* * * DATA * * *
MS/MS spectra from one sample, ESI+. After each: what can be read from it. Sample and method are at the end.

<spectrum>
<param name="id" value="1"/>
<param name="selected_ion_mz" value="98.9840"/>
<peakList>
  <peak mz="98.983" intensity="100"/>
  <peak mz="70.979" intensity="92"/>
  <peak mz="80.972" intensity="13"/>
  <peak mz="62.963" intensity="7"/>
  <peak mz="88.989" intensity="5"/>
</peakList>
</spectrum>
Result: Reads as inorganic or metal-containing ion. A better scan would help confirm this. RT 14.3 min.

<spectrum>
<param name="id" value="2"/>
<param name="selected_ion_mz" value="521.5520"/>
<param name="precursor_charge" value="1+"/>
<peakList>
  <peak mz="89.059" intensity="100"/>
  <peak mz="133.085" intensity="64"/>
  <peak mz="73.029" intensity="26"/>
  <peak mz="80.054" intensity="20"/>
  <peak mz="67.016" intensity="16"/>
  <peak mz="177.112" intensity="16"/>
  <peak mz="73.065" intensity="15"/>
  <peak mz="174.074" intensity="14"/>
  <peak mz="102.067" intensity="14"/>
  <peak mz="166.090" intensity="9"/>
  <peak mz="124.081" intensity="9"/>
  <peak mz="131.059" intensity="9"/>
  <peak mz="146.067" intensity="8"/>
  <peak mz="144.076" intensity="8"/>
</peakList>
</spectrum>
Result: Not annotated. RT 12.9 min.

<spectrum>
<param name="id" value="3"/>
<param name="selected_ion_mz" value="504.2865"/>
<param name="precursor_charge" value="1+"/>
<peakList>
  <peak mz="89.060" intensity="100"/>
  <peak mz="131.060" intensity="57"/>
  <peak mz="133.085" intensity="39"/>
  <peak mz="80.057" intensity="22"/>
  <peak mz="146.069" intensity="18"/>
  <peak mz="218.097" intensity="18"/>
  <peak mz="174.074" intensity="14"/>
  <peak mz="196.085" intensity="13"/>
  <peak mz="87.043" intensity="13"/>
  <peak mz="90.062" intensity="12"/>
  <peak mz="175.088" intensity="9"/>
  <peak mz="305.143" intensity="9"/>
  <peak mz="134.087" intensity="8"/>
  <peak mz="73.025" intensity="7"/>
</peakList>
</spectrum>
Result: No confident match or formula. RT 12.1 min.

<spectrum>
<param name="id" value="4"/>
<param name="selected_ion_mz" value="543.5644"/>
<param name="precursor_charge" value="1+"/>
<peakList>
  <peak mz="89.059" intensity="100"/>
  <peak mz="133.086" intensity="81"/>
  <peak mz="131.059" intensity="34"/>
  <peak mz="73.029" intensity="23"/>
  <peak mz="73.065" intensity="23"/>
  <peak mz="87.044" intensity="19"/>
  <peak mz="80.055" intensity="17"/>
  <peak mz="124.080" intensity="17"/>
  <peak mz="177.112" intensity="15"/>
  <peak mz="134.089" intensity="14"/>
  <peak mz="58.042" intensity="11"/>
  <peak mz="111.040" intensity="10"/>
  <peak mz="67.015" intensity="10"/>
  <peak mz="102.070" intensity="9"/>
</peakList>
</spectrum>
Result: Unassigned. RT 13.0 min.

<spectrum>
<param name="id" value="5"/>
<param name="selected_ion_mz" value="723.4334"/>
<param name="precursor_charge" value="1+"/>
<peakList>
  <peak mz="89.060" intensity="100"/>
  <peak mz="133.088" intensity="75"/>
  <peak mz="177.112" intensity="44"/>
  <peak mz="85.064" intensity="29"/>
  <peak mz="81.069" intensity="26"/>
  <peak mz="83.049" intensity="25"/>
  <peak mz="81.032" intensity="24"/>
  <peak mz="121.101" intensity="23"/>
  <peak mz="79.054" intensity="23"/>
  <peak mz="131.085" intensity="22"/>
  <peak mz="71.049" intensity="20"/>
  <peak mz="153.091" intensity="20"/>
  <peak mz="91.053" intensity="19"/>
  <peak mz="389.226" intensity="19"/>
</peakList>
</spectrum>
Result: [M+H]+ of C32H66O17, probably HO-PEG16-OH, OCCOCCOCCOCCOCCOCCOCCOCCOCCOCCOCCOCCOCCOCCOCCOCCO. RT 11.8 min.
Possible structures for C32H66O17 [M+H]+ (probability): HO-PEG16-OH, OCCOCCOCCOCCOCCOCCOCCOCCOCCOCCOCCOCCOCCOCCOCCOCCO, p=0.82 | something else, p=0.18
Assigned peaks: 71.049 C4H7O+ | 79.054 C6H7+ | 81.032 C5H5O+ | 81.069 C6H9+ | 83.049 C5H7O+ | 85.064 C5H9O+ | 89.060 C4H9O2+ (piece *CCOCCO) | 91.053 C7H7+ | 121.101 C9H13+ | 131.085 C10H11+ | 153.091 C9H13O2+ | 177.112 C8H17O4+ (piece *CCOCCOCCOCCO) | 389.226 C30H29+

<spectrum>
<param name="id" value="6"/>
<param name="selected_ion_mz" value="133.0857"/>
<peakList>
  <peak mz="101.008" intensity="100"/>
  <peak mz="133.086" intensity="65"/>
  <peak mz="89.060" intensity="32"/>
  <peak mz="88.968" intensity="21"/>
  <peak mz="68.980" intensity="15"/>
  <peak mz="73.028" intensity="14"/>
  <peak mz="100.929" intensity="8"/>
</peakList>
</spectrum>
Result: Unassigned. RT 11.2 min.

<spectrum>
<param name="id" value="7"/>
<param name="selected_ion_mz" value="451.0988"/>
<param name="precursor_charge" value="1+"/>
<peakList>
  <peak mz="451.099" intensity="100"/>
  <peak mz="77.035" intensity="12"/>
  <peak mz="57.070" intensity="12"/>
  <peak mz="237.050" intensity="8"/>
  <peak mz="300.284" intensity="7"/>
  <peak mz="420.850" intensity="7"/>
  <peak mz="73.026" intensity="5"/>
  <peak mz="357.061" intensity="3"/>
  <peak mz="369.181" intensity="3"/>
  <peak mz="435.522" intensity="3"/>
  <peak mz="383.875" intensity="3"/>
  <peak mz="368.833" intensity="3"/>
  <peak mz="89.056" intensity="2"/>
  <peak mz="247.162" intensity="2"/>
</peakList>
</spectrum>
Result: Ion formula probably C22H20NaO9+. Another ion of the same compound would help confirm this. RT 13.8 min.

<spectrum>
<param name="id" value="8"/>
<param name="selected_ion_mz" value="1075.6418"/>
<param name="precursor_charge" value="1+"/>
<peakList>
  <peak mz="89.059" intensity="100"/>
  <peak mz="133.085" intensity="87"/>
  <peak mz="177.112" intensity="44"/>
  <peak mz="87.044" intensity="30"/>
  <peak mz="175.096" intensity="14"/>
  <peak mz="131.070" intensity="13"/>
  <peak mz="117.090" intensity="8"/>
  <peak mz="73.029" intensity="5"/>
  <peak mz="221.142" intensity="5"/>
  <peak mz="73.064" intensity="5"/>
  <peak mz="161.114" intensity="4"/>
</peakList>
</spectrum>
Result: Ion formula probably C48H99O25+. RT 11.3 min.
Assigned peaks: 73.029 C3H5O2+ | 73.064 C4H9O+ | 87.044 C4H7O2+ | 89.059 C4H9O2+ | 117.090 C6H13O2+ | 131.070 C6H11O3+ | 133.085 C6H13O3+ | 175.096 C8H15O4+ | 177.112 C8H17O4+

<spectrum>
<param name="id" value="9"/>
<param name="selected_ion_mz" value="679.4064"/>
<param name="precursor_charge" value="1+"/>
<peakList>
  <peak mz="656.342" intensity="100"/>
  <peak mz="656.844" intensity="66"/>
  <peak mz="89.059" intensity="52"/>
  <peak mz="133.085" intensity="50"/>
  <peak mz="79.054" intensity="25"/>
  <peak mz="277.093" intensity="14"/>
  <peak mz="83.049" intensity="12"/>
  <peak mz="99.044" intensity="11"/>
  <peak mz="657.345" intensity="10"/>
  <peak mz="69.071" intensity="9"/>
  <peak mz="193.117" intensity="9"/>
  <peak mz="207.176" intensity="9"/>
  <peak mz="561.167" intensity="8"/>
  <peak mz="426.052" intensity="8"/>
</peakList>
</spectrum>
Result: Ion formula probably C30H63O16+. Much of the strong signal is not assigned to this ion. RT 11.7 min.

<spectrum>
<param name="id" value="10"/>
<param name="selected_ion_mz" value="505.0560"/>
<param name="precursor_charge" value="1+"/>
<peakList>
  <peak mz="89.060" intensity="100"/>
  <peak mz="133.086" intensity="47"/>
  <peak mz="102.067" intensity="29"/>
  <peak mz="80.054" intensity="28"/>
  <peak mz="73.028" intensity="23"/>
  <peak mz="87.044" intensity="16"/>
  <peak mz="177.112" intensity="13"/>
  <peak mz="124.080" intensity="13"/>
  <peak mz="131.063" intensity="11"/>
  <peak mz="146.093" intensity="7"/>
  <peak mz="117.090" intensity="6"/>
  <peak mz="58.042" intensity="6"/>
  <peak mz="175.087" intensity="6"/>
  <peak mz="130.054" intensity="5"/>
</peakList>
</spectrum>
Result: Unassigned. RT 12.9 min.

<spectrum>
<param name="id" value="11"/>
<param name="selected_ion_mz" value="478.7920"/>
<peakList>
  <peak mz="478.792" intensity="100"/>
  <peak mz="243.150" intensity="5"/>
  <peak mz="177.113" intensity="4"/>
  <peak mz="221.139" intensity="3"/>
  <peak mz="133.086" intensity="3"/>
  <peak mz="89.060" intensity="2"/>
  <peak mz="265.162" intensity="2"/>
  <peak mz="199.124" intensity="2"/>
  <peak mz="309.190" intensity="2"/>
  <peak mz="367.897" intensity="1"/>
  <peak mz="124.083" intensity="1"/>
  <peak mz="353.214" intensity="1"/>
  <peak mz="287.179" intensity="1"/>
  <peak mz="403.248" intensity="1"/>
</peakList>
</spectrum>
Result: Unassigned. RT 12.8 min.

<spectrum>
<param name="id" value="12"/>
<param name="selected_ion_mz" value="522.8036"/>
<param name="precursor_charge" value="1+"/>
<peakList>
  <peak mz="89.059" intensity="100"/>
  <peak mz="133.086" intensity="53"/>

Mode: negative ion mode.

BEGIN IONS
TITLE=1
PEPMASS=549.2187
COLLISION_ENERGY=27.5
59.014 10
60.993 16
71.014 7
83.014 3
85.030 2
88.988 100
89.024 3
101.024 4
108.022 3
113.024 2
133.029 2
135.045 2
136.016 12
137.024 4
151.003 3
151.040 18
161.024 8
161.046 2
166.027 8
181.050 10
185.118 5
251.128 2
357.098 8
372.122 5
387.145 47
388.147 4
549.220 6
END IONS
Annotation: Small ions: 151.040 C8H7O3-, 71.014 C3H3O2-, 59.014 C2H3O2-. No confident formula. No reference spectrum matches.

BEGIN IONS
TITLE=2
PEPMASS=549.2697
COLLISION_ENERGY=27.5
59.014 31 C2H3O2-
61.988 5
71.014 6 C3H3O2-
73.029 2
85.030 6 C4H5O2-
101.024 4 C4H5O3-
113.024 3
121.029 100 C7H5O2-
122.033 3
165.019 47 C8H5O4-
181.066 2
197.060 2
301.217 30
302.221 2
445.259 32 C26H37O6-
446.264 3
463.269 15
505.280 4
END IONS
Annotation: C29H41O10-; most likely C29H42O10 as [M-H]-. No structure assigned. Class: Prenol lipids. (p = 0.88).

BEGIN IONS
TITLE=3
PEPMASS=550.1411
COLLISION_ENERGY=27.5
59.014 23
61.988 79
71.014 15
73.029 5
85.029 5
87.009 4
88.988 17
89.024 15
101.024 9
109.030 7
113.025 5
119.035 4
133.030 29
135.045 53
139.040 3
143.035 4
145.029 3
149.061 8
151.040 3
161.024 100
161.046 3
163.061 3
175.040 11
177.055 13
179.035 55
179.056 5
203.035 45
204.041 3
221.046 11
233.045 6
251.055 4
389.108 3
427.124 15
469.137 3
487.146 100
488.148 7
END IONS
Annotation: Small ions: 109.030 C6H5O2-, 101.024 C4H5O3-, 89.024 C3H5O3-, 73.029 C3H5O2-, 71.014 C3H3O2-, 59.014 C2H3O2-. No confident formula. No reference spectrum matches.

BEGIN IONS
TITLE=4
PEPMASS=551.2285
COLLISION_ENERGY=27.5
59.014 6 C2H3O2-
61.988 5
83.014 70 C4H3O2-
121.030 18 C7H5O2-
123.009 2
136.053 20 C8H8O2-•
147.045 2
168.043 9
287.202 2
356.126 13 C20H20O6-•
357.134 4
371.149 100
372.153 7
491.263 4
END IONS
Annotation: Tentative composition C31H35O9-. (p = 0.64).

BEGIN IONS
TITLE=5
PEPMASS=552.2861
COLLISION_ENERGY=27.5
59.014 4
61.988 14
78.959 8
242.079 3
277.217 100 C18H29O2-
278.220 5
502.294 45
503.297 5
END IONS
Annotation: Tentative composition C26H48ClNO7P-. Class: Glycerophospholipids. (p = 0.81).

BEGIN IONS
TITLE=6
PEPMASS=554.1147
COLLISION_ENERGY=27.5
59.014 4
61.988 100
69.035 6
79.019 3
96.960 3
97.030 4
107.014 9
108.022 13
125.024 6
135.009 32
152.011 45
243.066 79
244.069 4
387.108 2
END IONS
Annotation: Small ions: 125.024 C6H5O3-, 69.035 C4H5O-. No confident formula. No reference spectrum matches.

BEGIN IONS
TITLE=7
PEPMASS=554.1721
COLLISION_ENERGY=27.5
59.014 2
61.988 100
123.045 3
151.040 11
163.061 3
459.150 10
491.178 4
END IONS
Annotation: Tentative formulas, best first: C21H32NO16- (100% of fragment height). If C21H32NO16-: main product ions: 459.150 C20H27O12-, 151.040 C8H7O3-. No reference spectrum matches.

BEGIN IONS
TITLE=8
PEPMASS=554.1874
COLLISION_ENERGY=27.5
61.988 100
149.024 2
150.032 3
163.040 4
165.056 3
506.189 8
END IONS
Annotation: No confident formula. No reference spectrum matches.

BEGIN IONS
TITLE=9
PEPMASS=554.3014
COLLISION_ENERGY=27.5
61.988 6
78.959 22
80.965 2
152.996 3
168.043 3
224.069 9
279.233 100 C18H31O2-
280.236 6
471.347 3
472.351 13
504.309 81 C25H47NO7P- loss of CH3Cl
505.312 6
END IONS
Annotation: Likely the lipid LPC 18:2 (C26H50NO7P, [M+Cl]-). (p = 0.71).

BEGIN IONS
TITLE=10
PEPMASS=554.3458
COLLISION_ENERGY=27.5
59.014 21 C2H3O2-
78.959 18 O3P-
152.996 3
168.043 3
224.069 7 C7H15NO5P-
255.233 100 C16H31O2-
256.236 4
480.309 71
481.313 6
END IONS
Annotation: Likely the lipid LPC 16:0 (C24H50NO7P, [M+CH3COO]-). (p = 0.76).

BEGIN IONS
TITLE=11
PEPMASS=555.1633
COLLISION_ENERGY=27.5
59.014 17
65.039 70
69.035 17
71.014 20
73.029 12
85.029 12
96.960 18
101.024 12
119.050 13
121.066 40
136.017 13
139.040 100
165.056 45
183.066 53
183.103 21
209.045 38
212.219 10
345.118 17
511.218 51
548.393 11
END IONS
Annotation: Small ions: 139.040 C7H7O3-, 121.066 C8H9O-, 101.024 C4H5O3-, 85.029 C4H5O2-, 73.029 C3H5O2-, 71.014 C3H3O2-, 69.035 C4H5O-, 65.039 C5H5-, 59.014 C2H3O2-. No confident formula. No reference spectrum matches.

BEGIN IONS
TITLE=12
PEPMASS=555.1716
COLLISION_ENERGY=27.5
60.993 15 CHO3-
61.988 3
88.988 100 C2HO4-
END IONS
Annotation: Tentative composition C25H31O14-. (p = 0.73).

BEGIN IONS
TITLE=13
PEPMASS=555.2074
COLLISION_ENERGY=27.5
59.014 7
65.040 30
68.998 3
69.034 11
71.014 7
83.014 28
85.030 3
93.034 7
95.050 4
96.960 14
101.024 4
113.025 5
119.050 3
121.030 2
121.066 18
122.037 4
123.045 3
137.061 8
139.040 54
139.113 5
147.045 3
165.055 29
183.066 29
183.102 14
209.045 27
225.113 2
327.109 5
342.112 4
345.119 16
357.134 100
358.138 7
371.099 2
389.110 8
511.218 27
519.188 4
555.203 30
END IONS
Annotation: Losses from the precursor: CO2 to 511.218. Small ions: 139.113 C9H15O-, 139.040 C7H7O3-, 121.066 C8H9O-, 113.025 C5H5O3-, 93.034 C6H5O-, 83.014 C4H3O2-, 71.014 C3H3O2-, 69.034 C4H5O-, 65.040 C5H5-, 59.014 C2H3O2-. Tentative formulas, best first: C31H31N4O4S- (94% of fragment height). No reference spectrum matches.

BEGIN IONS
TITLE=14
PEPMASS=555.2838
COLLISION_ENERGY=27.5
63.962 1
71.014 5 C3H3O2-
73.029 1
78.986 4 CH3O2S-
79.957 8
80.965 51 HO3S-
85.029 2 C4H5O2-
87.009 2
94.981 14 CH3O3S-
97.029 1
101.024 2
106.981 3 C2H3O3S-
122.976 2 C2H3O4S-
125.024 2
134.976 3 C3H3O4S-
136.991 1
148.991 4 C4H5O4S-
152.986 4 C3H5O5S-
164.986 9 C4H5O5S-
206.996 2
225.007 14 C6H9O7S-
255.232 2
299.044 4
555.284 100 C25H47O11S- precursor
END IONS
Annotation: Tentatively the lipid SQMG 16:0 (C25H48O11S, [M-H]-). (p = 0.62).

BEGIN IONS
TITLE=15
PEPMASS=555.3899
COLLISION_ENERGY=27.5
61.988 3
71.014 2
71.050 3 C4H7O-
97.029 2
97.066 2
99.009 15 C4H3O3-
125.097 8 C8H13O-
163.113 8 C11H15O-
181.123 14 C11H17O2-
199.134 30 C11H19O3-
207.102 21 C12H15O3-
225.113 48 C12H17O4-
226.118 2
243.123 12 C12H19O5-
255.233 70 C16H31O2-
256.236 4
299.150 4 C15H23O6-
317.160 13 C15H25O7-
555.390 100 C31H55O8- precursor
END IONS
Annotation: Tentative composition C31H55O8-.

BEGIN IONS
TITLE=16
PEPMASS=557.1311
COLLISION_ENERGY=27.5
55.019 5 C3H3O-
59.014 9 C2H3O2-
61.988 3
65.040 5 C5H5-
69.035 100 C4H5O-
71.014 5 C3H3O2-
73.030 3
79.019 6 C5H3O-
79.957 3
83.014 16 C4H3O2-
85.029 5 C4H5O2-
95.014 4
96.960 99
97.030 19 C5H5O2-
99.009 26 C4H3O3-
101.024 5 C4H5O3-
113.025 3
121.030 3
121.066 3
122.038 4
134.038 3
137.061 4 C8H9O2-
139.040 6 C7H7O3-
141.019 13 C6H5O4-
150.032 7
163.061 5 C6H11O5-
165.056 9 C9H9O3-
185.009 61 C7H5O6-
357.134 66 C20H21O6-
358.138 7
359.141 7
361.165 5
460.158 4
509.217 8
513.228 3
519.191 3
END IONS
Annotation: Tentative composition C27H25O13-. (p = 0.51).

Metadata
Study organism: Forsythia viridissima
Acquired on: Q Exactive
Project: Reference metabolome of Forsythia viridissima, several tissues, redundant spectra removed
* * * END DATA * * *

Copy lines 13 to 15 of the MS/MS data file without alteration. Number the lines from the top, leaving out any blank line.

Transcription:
Result: Reads as inorganic or metal-containing ion. A better scan would help confirm this. RT 14.3 min.

<spectrum>
<param name="id" value="2"/>